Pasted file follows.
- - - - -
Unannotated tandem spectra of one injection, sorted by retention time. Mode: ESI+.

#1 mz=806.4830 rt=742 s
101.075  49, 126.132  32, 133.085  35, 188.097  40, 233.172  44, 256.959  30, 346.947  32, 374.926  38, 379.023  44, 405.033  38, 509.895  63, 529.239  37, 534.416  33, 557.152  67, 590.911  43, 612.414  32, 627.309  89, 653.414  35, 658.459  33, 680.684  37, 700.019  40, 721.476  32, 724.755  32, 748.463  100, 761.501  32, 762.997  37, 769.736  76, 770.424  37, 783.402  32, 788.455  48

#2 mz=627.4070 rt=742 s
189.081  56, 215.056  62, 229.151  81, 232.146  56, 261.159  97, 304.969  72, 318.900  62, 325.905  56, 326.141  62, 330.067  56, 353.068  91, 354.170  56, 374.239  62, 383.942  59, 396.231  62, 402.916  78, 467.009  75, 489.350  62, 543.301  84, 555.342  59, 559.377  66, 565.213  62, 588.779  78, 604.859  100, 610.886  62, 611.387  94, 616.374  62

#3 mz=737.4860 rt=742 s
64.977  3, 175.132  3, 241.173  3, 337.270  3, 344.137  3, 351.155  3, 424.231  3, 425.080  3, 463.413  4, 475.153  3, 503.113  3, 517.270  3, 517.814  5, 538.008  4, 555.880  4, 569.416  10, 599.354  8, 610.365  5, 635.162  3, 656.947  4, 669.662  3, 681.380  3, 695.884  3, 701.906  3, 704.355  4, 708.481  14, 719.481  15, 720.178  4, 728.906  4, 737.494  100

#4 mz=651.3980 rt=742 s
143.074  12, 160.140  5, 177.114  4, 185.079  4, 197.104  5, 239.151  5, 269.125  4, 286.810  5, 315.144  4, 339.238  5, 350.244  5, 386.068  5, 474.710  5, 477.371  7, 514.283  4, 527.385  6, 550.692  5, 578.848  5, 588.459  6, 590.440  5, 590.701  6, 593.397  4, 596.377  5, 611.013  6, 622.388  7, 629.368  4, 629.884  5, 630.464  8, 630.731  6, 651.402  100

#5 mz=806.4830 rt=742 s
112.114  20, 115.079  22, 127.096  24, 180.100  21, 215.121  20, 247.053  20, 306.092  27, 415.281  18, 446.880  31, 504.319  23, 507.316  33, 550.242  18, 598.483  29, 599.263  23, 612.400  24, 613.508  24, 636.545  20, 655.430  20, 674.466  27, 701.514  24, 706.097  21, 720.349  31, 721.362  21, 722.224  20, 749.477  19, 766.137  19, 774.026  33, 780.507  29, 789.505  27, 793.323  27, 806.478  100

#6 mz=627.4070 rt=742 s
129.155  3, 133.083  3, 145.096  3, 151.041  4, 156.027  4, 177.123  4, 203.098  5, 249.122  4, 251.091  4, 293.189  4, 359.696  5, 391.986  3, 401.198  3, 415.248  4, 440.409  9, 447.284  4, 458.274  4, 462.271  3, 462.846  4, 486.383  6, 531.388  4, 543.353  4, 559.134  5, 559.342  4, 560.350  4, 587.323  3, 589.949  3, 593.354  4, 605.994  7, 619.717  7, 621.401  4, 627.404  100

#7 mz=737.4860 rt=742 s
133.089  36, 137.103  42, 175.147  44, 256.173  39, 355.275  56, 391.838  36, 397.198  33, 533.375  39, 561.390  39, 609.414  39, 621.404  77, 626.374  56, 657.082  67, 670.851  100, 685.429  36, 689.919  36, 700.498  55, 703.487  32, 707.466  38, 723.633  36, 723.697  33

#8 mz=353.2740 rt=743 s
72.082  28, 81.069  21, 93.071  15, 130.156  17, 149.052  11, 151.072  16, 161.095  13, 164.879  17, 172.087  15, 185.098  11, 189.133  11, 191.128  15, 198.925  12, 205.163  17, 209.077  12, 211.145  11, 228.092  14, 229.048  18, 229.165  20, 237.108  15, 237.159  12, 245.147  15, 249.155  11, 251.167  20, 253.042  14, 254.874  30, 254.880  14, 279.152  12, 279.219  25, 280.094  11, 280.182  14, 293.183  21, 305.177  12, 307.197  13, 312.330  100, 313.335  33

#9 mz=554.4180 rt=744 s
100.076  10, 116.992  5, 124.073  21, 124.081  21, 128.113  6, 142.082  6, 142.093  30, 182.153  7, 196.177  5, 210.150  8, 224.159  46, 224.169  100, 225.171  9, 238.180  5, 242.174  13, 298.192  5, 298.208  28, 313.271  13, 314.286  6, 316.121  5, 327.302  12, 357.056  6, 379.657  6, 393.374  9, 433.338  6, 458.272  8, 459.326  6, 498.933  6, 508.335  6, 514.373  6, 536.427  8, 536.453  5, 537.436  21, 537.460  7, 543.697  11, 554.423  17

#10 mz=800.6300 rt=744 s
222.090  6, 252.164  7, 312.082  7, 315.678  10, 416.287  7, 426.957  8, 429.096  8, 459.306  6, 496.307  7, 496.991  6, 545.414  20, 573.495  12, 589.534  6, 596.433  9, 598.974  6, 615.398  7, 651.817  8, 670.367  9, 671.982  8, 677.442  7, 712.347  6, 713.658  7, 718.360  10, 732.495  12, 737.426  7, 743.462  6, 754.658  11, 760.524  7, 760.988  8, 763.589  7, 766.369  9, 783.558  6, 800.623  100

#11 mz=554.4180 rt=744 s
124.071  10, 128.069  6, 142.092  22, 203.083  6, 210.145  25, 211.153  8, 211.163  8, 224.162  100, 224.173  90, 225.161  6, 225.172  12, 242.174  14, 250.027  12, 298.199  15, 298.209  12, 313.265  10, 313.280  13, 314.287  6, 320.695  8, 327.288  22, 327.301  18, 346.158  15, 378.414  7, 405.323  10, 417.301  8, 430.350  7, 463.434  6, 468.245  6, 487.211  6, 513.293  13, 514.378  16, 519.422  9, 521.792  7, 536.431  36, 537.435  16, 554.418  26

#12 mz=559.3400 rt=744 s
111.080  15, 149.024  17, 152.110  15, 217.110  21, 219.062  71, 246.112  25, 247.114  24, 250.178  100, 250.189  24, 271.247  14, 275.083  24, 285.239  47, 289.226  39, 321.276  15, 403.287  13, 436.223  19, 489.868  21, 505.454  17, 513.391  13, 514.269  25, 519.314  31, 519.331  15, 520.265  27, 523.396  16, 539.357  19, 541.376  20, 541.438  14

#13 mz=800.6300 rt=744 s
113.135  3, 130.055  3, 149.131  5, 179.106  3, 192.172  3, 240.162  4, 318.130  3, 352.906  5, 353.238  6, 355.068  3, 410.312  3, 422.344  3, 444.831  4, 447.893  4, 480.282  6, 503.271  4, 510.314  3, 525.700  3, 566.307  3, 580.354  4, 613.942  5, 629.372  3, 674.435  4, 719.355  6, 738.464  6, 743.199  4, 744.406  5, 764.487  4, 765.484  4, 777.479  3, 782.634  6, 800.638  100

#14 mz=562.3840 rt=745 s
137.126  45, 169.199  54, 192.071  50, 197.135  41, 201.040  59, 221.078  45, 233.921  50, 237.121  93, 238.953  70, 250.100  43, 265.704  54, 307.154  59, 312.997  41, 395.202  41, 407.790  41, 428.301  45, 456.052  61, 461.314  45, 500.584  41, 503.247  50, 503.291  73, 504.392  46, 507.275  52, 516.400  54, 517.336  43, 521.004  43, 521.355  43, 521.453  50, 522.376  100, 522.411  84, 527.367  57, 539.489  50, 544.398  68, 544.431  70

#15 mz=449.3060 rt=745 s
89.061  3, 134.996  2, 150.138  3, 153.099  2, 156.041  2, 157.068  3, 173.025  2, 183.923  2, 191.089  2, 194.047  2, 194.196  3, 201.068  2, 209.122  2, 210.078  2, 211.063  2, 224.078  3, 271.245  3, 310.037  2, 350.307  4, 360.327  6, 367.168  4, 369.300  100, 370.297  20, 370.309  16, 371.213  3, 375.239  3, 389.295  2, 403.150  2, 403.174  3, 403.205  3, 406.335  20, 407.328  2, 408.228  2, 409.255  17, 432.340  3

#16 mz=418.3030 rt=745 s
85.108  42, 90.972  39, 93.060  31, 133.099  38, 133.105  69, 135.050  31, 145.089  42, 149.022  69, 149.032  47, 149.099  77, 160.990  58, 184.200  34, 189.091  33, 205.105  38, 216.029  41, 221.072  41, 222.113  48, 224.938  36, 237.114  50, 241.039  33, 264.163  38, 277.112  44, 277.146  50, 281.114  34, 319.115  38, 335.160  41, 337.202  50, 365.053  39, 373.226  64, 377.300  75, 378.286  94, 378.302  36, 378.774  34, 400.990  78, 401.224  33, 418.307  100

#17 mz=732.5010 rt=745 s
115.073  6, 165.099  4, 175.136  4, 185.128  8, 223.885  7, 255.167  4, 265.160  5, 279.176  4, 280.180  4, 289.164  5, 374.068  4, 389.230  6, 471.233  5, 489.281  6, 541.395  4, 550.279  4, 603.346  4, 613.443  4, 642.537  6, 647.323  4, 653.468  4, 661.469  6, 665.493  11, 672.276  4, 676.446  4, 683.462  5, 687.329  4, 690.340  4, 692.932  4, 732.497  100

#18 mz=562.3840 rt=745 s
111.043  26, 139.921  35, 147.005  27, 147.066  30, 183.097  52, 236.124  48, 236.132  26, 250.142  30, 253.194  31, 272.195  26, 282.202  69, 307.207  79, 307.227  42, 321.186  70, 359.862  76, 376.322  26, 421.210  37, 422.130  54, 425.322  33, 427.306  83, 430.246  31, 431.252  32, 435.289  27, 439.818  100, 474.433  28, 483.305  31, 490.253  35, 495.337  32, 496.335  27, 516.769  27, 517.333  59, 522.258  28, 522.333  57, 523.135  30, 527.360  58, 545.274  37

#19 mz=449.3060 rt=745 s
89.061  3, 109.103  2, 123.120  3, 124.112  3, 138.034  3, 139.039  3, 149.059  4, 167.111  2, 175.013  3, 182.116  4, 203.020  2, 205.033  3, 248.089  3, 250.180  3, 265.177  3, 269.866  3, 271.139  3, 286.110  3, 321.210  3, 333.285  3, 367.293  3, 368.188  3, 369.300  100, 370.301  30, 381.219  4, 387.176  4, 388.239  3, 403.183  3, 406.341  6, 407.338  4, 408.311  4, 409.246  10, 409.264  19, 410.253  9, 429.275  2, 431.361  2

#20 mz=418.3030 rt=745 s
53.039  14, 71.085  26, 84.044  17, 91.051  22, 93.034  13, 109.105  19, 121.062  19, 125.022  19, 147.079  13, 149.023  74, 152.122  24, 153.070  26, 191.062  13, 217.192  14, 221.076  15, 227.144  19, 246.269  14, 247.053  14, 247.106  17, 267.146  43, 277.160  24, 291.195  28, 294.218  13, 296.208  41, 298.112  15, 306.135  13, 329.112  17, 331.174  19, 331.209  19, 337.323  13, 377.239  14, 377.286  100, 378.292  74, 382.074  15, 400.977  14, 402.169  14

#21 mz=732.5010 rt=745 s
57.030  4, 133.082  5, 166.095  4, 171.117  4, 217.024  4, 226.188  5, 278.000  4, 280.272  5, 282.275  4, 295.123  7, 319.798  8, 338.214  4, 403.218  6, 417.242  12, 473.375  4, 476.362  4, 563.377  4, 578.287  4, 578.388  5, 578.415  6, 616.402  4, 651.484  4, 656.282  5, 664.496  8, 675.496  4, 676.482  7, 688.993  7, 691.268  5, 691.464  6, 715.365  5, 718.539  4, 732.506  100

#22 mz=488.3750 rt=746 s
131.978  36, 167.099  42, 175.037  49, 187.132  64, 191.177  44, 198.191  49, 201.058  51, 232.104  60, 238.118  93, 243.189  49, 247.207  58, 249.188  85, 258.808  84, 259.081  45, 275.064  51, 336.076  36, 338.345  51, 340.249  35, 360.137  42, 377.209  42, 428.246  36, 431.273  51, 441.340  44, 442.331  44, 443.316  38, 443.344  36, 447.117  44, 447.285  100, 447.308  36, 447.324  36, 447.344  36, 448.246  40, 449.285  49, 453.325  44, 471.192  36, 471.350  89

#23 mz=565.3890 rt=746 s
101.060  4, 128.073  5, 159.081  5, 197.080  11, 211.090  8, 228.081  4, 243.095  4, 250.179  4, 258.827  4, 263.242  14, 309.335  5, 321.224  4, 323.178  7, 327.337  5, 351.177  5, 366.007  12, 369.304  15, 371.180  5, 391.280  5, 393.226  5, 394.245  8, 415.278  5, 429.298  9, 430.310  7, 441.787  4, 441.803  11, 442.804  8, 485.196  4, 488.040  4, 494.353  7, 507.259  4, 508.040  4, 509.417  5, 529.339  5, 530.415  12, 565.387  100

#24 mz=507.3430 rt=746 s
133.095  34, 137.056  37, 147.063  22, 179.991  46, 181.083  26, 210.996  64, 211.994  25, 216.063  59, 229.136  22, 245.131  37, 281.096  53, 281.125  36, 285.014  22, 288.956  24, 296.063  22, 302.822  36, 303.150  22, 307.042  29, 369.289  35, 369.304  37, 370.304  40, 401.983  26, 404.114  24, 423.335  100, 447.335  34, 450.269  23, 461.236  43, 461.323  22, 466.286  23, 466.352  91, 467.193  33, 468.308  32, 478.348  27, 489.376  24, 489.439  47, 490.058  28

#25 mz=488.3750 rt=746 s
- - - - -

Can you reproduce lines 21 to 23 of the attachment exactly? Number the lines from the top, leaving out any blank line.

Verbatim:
222.090  6, 252.164  7, 312.082  7, 315.678  10, 416.287  7, 426.957  8, 429.096  8, 459.306  6, 496.307  7, 496.991  6, 545.414  20, 573.495  12, 589.534  6, 596.433  9, 598.974  6, 615.398  7, 651.817  8, 670.367  9, 671.982  8, 677.442  7, 712.347  6, 713.658  7, 718.360  10, 732.495  12, 737.426  7, 743.462  6, 754.658  11, 760.524  7, 760.988  8, 763.589  7, 766.369  9, 783.558  6, 800.623  100

#11 mz=554.4180 rt=744 s
124.071  10, 128.069  6, 142.092  22, 203.083  6, 210.145  25, 211.153  8, 211.163  8, 224.162  100, 224.173  90, 225.161  6, 225.172  12, 242.174  14, 250.027  12, 298.199  15, 298.209  12, 313.265  10, 313.280  13, 314.287  6, 320.695  8, 327.288  22, 327.301  18, 346.158  15, 378.414  7, 405.323  10, 417.301  8, 430.350  7, 463.434  6, 468.245  6, 487.211  6, 513.293  13, 514.378  16, 519.422  9, 521.792  7, 536.431  36, 537.435  16, 554.418  26